Between the years 1969 and 1984, my husband Hardy Schroeder and I lived in the Democratic Republic of the Congo, where Hardy was working on translating the Bible into Kikongo ya Leta (a trade language).
One day we invited a number of men, who were working for our church garage, for lunch. Simon, my house helper, and I had made a big pot of rice and a pot of stew. When the serving bowls were passed around the table, the first few men helped themselves generously. It wasn’t every day they got such a substantial and plentiful meal, and they were hungry. Simon and I were dumbfounded when the bowls were returned to the kitchen empty because over half of the men had not yet eaten.
Simon didn’t bat an eye. There was a bit of meat left at the bottom of the pot on the stove. “Just add more zucchini and eggplant and lots of pidipidi (hot peppers),” was his advice.
No one went away hungry that day, and to this day my husband and I will look at each other and chuckle when we see that all the food is finished on our table. “Just add more zucchini,” we say to each other.
One morning, before going to teach a class of pastors’ wives at the nearby theology school, I asked Simon to make a batch of doughnuts and have them ready as a treat for our children when they got home from school.
When I got to my classroom, I noticed the women were not settling into their desks. They just kept crowding around me. Finally, in exasperation, I threw up my hands and said, “What is going on here? Why aren’t you settling down?”
One of the women said, “We just want to be around you and stay close to you.” When I asked them why they wanted to do this, they said, “Because you smell so good.”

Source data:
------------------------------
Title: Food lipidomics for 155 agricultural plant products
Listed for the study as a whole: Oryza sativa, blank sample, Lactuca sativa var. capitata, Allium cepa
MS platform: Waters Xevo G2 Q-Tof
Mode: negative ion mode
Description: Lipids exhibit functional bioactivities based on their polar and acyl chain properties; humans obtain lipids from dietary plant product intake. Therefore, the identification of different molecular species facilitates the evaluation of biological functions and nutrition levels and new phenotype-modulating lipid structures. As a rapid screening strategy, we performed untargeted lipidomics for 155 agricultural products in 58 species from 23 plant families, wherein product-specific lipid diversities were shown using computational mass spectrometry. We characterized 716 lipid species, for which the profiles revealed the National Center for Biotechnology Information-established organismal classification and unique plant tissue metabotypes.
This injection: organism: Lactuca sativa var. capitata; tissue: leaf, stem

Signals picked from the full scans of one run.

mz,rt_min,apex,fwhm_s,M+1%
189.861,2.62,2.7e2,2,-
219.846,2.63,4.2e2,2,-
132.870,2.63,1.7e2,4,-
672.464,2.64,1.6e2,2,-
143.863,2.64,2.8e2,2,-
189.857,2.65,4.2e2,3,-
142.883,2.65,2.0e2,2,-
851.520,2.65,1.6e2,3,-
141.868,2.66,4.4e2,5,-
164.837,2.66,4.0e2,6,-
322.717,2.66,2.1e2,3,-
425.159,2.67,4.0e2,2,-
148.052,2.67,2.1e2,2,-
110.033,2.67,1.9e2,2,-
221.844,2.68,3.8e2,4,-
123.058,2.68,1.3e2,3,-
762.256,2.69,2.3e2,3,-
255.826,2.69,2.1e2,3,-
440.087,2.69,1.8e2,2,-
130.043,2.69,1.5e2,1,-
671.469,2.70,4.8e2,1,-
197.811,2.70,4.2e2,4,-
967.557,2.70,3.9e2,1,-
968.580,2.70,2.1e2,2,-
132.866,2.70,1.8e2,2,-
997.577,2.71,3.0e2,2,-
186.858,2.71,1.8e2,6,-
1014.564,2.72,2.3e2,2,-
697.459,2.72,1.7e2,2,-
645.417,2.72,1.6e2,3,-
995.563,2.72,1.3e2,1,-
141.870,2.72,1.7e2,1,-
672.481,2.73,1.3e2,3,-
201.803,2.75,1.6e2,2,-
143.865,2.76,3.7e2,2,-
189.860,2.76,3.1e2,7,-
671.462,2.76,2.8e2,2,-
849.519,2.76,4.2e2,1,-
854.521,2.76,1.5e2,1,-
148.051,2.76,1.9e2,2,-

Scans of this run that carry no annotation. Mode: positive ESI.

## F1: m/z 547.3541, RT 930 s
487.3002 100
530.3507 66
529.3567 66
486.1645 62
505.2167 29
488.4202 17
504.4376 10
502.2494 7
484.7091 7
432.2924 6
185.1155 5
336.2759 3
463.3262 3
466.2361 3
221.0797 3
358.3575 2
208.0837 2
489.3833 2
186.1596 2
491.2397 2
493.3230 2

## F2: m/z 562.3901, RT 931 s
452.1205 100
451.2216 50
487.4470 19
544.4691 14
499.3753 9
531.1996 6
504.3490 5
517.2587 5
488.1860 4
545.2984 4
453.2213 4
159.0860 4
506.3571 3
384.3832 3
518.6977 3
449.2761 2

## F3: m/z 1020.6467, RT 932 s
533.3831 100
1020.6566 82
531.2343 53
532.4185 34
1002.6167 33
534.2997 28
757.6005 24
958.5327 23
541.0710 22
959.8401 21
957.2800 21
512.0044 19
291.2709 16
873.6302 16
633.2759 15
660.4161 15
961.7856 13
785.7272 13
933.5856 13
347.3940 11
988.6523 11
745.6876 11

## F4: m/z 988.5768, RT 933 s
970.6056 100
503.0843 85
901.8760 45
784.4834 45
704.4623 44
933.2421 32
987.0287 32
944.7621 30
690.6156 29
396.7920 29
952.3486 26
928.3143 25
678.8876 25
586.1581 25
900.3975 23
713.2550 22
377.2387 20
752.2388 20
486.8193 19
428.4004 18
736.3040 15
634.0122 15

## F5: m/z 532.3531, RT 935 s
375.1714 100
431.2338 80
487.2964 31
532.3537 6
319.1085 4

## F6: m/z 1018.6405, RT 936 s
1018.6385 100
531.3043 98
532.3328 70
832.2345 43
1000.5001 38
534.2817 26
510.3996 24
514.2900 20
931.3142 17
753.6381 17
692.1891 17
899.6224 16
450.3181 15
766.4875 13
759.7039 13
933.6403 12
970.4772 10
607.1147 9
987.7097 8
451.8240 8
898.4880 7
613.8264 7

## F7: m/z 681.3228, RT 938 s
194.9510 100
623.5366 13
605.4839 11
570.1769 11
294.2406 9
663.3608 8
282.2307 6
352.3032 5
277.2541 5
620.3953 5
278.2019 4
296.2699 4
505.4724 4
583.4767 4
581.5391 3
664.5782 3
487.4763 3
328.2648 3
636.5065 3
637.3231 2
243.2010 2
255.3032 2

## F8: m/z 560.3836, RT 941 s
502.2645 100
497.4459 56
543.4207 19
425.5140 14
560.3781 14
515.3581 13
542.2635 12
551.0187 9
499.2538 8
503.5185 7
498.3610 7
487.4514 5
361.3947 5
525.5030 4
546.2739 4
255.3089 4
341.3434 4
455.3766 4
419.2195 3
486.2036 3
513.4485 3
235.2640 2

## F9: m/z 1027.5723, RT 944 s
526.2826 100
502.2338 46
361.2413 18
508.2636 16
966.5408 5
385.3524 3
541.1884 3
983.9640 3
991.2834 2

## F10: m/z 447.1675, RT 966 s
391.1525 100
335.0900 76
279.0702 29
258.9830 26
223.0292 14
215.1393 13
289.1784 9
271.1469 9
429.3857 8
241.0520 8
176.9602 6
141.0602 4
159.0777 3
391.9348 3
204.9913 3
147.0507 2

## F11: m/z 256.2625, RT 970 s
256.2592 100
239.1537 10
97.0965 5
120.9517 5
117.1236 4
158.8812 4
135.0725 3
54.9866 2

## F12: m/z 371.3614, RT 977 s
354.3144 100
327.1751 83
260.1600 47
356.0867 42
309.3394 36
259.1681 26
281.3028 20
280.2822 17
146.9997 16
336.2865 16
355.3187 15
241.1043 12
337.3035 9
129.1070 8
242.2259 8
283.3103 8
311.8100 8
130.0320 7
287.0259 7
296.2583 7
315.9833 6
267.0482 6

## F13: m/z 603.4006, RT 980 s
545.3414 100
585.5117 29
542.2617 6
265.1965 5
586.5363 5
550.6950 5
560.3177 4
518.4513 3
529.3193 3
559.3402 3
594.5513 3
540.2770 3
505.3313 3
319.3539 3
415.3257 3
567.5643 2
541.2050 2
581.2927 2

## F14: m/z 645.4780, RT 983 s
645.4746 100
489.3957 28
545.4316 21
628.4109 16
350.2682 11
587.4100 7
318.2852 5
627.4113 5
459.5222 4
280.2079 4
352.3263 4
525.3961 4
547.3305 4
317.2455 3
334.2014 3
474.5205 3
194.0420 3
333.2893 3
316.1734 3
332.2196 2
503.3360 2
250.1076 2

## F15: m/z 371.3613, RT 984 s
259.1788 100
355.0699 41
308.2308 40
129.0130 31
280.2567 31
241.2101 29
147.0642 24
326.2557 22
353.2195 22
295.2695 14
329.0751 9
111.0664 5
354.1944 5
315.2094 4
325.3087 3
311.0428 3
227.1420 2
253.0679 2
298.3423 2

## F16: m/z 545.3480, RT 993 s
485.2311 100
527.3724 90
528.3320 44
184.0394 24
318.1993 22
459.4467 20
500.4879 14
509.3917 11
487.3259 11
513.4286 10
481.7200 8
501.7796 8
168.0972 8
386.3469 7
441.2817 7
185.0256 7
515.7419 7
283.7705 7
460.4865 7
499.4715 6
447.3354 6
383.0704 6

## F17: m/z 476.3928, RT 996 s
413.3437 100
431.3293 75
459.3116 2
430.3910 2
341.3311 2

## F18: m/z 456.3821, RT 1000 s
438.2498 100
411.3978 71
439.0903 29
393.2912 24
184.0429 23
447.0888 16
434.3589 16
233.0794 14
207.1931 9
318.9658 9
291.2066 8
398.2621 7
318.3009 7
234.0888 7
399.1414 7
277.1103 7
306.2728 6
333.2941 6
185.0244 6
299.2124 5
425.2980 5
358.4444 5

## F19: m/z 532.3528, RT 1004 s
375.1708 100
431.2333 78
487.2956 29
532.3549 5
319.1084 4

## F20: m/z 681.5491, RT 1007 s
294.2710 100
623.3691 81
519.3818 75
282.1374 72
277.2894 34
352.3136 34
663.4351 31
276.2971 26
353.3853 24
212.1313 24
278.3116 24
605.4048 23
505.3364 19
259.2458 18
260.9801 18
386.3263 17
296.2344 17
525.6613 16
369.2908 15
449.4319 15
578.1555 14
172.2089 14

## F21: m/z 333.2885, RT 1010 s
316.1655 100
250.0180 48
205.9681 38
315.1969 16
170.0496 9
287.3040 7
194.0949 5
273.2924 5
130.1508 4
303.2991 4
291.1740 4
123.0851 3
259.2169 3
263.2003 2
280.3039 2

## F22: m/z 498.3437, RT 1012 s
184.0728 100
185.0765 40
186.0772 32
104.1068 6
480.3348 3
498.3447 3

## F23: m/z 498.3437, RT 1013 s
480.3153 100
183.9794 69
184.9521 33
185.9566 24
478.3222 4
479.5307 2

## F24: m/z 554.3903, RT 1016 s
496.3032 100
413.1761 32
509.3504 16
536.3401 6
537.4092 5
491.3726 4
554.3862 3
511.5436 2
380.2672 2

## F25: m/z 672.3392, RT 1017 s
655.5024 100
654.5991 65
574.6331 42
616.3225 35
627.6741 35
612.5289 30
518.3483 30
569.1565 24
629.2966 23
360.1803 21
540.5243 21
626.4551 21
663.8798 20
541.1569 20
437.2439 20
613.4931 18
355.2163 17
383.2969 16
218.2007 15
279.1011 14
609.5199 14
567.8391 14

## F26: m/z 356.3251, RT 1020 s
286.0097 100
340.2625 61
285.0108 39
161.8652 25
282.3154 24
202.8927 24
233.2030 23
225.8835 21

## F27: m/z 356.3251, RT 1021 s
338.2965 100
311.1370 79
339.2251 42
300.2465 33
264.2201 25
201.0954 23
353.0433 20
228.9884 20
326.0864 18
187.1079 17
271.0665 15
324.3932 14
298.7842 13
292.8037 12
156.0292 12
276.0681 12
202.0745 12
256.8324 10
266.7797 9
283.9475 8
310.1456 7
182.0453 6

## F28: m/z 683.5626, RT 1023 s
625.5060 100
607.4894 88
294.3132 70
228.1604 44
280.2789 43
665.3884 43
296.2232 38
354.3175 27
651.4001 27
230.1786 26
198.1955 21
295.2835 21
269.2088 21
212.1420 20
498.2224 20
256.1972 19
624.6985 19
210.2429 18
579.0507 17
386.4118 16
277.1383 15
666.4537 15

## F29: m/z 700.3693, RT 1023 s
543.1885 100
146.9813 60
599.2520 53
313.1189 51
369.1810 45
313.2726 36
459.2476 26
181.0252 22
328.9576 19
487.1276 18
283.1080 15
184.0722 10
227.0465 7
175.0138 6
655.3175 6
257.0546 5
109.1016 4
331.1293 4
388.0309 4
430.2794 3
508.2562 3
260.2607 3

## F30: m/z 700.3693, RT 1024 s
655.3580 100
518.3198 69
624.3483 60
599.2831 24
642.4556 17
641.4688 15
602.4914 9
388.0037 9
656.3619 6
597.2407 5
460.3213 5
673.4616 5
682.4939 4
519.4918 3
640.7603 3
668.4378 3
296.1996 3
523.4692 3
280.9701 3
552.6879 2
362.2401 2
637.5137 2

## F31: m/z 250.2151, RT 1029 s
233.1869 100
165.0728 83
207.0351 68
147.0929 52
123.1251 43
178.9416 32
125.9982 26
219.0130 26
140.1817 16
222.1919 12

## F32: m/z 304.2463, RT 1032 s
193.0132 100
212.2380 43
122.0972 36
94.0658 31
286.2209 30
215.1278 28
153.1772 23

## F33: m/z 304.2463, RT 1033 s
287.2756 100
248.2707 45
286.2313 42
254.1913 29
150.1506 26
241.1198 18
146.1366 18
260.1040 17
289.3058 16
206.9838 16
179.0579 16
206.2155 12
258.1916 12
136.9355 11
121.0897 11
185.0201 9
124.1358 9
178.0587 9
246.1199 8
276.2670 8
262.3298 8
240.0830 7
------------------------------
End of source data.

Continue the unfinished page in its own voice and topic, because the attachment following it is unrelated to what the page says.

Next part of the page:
I didn’t remember putting on a special scent that day and wondered what they were smelling. One of the women closed her eyes, inhaled deeply and said, “Mama, you smell like bread!” That was when I realized it was the doughnuts.
Obviously, these women had not yet had anything to eat that day and they were hungry. Their church communities had neglected to send them the money they had promised them for groceries.
I knew what I had to do. I told them to wait just a few minutes; I had forgotten something at home. Then I went home, filled my basket with the freshly made doughnuts, and my students and I had a feast!
For a traditional meat stew recipe from the Democratic Republic of the Congo, visit canadianmennonite.org/chicken-peanut-sauce.
If you have a favourite recipe and a story of how it helped build connections between people, contact Barb Draper at email@example.com.